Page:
What’s happening is this: I’m starting to see the ocean. The blues, greens, grays, and whites are in large part a reflection of sky and clouds. It’s easy to see out here because the sky and clouds extend in every direction and are different in every direction.

The sea likewise extends and differs. These blues, greens, grays, and whites are easy to notice; yet I also notice that I’d never seen these before. Perhaps I’ll see them from now on, even from the shore.

The Phillies manager, Charlie Manuel, talks about the kind of hitter he likes. The popular theory is that to achieve success, you have to want it. But Manuel says that the hitter who wants a hit won’t be a great hitter. The hitter who loves to hit—now that’s who Charlie wants.

Baseball is mostly failure; even the best hitters fail seven times out of ten. A good hitter loves success, of course, but wanting—and failing—grinds you down. Loving, not wanting, is the key to excellence.

Excellence, you see, is not success, at least as the world counts success.

The art of watching

As a rookie on the boat, watching the water for whales, I finally noticed something else. Other people on the boat were watching, too—the mates, who were masters at watching. So I watched them watching.

There seemed nothing special about them at first; they stood, they watched. (They also, mostly, didn’t hold onto anything, but one education at a time.) Then I noticed a look in their eyes, something I recognized.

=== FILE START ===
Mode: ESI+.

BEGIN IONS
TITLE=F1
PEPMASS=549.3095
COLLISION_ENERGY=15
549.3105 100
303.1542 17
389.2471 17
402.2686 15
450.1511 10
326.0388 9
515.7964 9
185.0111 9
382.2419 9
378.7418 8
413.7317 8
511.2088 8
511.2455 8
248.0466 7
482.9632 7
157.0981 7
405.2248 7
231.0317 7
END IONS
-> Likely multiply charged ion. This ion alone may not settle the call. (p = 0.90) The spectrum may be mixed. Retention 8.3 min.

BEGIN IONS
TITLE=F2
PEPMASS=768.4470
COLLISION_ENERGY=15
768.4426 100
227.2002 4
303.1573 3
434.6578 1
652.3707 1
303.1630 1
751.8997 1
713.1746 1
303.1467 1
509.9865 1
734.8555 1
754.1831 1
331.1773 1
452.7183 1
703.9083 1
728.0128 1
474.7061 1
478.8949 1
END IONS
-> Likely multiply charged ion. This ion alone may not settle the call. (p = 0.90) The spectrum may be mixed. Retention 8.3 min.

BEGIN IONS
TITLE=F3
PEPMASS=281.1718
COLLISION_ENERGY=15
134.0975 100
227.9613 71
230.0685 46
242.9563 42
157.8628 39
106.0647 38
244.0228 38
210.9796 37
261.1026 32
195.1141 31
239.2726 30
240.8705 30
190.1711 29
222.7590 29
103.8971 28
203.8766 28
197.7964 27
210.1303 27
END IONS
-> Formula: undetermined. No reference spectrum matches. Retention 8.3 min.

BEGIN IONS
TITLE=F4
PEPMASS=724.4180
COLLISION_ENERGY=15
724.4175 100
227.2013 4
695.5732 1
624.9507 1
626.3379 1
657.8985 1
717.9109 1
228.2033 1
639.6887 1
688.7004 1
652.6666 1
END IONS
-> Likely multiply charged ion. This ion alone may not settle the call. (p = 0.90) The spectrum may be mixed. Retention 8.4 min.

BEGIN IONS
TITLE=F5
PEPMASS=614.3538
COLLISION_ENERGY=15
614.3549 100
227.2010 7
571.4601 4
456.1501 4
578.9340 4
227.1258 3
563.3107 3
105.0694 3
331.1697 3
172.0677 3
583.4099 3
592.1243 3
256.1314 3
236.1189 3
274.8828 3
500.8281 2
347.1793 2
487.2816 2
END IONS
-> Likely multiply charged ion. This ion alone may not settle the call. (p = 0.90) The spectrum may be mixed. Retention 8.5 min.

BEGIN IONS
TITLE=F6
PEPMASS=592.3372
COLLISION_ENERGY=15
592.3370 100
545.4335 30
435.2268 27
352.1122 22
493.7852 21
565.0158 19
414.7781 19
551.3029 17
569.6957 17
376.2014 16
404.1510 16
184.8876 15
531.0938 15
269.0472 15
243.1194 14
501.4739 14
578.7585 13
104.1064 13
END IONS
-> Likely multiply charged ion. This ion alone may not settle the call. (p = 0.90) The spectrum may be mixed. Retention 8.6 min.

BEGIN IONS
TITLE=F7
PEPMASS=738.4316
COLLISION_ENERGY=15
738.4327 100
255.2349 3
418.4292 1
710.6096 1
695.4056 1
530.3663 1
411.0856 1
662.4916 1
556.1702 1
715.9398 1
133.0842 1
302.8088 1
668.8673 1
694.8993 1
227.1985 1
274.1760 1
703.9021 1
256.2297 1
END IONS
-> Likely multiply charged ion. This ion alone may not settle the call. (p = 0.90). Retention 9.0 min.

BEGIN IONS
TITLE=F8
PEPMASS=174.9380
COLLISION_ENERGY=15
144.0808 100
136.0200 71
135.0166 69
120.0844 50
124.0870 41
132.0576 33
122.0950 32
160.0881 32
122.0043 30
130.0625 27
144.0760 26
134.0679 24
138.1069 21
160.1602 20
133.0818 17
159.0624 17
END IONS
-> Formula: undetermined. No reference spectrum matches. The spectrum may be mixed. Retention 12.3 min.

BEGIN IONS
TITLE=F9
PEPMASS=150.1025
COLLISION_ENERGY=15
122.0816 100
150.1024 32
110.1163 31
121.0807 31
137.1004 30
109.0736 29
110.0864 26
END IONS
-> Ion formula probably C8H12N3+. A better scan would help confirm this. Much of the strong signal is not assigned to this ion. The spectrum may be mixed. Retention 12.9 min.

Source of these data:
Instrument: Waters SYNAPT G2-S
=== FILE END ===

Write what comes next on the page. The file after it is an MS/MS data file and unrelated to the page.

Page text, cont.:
I’ve seen it before. Farmers have this look, surveying a field, or taking in a cloud crossing a hill. From opposing bullpens, managers can have this same look, when a hitter is working deep into a count, patiently turning nasty sliders into foul balls. Conductors may have it—listening, wondering after something that’s there, something that may be, and something that isn’t, yet.

Sculpting musical notes

Maybe I’ve had it, too. As a composer, I’ve felt it, anyway, when I’m massaging a handful of notes into a phrase—working them, deleting, grabbing and working them again, trying to sculpt them into something I want, something I think I hear, then letting them become, I hope, what they already are.

The eyes look nonchalant at first, but that’s too small of a picture. The key characteristic is detachment, perhaps, or dispassion, or even disinterest: how the ever-elegant King James Version describes God’s level view of us: that He is no respecter of persons. But that’s too big of a picture, surely.